At the #SGMDub social media session (and most other places too) many people referred to "ploughing a lonely furrow in my department" with social media. By now you've probably seen Structural diversity in social contagion, nicely summed up as follows:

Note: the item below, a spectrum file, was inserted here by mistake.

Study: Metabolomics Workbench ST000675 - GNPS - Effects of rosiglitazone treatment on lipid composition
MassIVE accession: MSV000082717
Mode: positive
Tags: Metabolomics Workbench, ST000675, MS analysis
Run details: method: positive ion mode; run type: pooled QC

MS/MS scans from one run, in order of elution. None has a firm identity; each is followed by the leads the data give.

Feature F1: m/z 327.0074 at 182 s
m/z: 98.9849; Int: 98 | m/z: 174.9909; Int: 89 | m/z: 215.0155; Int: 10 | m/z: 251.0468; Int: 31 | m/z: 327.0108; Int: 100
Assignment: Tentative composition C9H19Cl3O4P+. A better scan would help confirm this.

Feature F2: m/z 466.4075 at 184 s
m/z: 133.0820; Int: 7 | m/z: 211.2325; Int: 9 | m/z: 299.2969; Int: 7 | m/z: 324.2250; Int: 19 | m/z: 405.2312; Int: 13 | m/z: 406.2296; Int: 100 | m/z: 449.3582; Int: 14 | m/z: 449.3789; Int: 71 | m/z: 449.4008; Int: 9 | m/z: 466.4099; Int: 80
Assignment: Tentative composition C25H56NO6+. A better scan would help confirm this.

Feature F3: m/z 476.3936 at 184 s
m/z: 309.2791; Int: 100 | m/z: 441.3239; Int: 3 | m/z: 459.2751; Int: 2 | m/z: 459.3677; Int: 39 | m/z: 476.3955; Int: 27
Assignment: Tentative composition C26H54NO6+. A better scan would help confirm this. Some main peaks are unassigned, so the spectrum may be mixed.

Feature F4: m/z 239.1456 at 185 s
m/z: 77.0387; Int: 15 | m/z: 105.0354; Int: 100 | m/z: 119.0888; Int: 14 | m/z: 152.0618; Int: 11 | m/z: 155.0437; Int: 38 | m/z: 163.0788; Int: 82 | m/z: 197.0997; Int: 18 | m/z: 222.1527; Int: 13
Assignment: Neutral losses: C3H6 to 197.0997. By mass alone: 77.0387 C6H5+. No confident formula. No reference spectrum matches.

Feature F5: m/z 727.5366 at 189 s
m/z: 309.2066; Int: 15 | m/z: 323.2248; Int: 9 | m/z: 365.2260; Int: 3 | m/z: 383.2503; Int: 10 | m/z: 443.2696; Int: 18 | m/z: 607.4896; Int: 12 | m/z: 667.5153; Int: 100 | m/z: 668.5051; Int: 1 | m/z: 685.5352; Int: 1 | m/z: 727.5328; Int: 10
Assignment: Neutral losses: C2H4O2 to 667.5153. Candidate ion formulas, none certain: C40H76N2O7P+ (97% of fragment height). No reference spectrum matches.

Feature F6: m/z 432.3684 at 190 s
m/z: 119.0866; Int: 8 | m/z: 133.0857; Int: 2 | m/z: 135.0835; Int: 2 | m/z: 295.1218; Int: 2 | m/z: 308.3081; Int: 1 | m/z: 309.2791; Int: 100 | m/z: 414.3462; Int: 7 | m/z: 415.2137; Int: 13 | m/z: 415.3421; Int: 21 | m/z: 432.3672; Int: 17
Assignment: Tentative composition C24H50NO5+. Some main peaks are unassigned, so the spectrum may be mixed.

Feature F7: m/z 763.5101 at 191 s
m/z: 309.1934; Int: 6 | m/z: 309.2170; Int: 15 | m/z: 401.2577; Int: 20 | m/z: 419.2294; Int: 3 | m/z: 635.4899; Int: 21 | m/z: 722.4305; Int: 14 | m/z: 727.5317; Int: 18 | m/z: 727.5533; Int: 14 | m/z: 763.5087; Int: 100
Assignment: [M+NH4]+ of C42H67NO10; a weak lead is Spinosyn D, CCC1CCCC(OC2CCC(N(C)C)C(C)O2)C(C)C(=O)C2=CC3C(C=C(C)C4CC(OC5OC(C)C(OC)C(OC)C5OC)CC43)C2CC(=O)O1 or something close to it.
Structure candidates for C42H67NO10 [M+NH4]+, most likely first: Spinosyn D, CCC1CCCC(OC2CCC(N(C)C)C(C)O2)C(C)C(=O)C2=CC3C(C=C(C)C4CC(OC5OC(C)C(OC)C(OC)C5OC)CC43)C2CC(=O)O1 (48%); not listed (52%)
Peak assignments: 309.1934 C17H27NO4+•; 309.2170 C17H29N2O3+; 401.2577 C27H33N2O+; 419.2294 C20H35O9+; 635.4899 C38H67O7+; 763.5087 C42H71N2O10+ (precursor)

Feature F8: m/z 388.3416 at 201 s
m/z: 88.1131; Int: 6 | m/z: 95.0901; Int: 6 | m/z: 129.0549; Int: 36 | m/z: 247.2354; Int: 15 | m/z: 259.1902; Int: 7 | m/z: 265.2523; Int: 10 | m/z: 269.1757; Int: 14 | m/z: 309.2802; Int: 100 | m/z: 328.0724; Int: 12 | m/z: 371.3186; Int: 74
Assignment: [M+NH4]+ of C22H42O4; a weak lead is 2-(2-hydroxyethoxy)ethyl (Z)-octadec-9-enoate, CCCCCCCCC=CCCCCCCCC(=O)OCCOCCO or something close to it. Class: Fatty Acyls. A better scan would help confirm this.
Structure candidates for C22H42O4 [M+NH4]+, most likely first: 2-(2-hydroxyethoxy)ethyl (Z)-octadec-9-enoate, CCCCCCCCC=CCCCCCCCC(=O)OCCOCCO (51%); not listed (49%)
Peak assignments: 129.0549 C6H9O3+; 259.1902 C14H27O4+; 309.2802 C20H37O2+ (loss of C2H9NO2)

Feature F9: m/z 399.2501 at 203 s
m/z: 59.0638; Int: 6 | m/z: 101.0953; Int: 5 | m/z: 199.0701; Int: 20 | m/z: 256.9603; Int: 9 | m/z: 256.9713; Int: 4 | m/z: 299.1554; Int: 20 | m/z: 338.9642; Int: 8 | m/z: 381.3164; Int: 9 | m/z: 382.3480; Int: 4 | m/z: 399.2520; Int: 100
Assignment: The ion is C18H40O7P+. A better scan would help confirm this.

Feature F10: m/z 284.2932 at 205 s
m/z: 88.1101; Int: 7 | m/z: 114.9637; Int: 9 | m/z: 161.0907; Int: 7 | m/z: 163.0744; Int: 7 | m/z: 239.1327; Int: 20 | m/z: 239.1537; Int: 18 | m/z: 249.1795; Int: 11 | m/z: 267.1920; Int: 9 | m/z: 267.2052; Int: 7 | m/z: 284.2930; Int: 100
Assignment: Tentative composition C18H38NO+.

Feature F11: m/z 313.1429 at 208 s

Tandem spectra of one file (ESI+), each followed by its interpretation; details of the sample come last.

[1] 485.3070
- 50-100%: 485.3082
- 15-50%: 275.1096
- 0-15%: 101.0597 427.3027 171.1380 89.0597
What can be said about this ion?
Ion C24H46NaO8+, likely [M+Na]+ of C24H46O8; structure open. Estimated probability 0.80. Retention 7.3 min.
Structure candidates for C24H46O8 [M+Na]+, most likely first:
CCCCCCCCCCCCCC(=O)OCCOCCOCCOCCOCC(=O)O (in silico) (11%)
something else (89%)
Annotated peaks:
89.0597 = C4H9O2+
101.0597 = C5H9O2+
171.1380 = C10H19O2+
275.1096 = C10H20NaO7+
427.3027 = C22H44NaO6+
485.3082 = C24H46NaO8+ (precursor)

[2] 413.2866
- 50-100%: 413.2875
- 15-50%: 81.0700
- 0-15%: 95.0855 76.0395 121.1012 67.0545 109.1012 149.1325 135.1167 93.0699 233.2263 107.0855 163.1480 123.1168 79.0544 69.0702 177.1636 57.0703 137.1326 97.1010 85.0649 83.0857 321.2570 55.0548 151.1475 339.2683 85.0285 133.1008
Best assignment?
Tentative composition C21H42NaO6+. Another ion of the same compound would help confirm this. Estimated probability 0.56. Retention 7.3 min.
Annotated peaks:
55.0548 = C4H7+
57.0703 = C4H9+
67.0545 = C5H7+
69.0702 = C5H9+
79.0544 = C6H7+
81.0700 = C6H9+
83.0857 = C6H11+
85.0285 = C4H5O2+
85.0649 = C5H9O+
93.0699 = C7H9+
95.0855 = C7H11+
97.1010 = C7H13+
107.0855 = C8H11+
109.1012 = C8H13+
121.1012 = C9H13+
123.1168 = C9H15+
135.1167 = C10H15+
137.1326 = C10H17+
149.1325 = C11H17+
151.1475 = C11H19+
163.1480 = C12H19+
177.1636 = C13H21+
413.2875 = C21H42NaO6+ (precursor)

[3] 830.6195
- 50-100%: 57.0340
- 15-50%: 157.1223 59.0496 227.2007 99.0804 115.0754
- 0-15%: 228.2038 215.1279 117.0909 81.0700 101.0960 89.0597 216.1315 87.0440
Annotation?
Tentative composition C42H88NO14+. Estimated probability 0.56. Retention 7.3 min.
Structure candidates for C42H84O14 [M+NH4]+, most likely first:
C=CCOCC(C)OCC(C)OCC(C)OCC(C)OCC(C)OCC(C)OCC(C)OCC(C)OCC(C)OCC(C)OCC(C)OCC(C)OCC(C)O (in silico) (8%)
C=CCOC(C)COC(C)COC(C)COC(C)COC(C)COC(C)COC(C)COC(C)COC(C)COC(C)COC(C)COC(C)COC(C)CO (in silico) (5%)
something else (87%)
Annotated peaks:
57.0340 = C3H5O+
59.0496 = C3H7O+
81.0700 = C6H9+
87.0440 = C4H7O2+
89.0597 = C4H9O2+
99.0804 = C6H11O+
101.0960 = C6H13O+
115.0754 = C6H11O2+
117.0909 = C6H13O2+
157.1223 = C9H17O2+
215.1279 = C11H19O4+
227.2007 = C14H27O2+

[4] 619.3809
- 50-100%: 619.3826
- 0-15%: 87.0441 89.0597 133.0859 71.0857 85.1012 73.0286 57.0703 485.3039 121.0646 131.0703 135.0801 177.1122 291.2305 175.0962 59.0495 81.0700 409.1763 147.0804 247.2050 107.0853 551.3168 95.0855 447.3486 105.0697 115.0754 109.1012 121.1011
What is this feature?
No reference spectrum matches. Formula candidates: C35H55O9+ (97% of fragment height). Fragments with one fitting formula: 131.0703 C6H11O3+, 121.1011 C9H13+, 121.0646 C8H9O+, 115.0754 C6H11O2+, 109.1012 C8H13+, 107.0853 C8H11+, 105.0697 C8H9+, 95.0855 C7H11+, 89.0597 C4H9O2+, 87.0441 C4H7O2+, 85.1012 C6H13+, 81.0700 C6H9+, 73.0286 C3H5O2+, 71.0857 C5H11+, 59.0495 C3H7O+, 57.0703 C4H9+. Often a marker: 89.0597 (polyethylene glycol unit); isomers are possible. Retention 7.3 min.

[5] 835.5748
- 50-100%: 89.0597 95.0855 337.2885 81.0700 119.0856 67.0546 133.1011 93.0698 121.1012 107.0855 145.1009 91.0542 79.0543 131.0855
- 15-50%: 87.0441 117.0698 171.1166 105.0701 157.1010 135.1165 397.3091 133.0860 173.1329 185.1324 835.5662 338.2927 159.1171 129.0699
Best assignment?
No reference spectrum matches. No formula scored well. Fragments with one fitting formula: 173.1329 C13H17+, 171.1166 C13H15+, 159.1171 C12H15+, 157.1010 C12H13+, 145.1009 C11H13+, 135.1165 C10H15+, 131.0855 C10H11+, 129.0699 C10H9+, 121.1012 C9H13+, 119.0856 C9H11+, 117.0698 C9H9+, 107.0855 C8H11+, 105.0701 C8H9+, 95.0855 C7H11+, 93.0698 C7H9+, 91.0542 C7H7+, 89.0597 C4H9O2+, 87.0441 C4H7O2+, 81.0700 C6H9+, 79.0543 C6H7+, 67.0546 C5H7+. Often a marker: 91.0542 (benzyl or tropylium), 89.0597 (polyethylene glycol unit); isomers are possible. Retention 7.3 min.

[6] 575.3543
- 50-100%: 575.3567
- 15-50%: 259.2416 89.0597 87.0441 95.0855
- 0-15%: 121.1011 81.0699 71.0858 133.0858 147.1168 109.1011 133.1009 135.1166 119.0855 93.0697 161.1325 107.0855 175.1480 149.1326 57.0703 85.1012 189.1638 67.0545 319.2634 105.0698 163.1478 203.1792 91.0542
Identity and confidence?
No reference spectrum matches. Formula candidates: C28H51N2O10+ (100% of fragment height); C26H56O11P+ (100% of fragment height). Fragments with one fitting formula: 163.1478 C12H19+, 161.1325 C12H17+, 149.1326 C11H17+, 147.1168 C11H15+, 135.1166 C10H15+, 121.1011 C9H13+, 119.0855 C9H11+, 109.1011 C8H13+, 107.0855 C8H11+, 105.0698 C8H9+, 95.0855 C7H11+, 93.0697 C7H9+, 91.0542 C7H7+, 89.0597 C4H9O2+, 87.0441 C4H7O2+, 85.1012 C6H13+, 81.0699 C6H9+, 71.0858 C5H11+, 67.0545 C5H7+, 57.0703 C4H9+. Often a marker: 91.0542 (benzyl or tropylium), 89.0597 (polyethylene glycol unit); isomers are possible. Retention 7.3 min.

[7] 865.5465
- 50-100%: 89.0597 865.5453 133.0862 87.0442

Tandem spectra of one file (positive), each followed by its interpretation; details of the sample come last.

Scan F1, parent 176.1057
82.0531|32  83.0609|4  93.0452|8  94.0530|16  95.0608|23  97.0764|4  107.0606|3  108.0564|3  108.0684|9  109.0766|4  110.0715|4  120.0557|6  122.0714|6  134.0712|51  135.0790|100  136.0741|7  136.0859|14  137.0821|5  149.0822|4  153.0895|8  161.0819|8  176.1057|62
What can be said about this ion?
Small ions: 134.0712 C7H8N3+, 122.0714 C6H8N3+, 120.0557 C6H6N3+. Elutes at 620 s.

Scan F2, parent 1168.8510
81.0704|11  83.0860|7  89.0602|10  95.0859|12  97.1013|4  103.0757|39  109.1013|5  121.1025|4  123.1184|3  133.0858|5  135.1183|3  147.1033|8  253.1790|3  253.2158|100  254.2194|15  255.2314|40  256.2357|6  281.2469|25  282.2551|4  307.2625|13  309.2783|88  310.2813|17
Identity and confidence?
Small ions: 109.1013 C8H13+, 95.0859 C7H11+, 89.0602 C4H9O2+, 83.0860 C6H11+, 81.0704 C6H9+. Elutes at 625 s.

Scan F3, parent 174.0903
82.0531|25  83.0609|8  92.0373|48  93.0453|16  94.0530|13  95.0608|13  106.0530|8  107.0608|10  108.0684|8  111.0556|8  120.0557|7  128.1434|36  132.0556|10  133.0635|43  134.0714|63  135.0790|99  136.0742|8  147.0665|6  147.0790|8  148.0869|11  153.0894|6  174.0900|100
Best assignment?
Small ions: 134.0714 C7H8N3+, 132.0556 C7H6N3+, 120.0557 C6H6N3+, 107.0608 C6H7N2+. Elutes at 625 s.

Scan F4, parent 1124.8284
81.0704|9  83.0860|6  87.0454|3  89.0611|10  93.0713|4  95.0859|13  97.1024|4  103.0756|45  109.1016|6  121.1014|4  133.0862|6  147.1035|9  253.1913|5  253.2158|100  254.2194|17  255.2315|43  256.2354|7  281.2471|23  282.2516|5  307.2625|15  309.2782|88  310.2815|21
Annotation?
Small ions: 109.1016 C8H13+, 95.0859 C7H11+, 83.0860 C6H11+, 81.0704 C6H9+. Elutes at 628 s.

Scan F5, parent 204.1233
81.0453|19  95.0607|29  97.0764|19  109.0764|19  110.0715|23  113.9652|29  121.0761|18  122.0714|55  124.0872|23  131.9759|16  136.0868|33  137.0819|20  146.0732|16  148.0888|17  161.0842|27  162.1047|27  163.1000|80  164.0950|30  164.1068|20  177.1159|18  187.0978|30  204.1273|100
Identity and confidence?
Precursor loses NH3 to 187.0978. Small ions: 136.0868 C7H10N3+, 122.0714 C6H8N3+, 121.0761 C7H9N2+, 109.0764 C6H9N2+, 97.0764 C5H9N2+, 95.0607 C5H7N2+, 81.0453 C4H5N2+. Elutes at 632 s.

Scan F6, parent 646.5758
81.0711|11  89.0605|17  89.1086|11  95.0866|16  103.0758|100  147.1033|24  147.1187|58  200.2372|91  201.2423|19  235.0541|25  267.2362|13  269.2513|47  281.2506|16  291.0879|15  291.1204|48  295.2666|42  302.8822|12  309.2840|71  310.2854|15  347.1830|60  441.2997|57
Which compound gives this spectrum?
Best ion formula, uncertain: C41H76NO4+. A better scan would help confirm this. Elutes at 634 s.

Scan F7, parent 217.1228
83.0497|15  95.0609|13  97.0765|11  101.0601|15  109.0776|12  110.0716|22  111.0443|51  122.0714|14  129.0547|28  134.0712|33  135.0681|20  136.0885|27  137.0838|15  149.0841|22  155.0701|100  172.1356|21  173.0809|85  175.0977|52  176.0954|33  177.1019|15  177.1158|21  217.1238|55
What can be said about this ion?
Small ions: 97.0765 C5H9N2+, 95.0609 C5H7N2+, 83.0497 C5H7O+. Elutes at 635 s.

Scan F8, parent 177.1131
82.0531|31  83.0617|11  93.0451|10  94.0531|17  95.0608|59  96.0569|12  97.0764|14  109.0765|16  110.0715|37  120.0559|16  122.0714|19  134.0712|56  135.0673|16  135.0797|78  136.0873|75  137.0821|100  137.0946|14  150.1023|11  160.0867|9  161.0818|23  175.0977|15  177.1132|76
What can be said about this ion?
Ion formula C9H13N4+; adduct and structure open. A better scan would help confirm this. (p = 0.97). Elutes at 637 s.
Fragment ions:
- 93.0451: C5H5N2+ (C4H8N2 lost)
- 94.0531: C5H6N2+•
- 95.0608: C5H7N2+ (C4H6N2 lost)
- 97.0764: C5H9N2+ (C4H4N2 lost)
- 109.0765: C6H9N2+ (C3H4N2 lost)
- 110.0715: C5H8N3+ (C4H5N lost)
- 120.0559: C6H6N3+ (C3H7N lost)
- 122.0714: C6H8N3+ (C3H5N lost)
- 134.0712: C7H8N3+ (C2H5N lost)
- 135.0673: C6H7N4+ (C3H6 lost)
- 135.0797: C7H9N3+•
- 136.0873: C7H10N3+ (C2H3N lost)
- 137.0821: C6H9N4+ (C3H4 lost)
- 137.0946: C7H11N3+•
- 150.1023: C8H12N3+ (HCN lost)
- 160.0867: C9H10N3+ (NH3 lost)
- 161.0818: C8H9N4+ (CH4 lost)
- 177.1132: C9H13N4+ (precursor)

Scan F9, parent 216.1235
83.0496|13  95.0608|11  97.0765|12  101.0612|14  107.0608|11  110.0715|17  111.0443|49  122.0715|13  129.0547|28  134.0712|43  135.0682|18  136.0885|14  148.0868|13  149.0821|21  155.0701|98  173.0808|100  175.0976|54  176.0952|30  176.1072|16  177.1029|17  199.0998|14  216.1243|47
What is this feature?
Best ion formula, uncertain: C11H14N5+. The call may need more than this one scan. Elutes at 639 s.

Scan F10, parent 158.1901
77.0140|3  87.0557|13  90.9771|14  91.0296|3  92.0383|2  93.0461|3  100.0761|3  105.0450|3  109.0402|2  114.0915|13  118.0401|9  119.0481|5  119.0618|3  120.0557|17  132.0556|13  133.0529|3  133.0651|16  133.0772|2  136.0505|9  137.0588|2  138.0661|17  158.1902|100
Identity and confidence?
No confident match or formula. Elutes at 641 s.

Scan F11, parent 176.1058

"Epidemiology-based models suggest that the most important factor in determining whether an idea (in this case, to join Facebook) will spread to a given individual is how many other people the individual knows who have already been exposed to it. Just as someone is more likely to contract the flu if lots of his friends have been infected, the theory was that the more friends someone has that have signed up to Facebook, the more likely he ought to be to join. Instead, the researchers found that the best predictor of whether someone would join Facebook was a subtly different factor: the number of distinct groups that an individual could link up with through the site. Most people have more than one social network: a group of one's old school friends, for instance, is likely to have little contact with one's work colleagues, who in turn won't have much to do with one's extended family. The more such groups were present on Facebook, the greater the probability that an individual would join. In fact, once they had controlled for this effect, the researchers found that, if anything, users became slightly less likely to join as the number of Facebooked kith and kin rose."This makes much sense, and points to the need for a multipronged approach to foster social tool adoption where people get the "can't afford not to or will be left behind" rationale.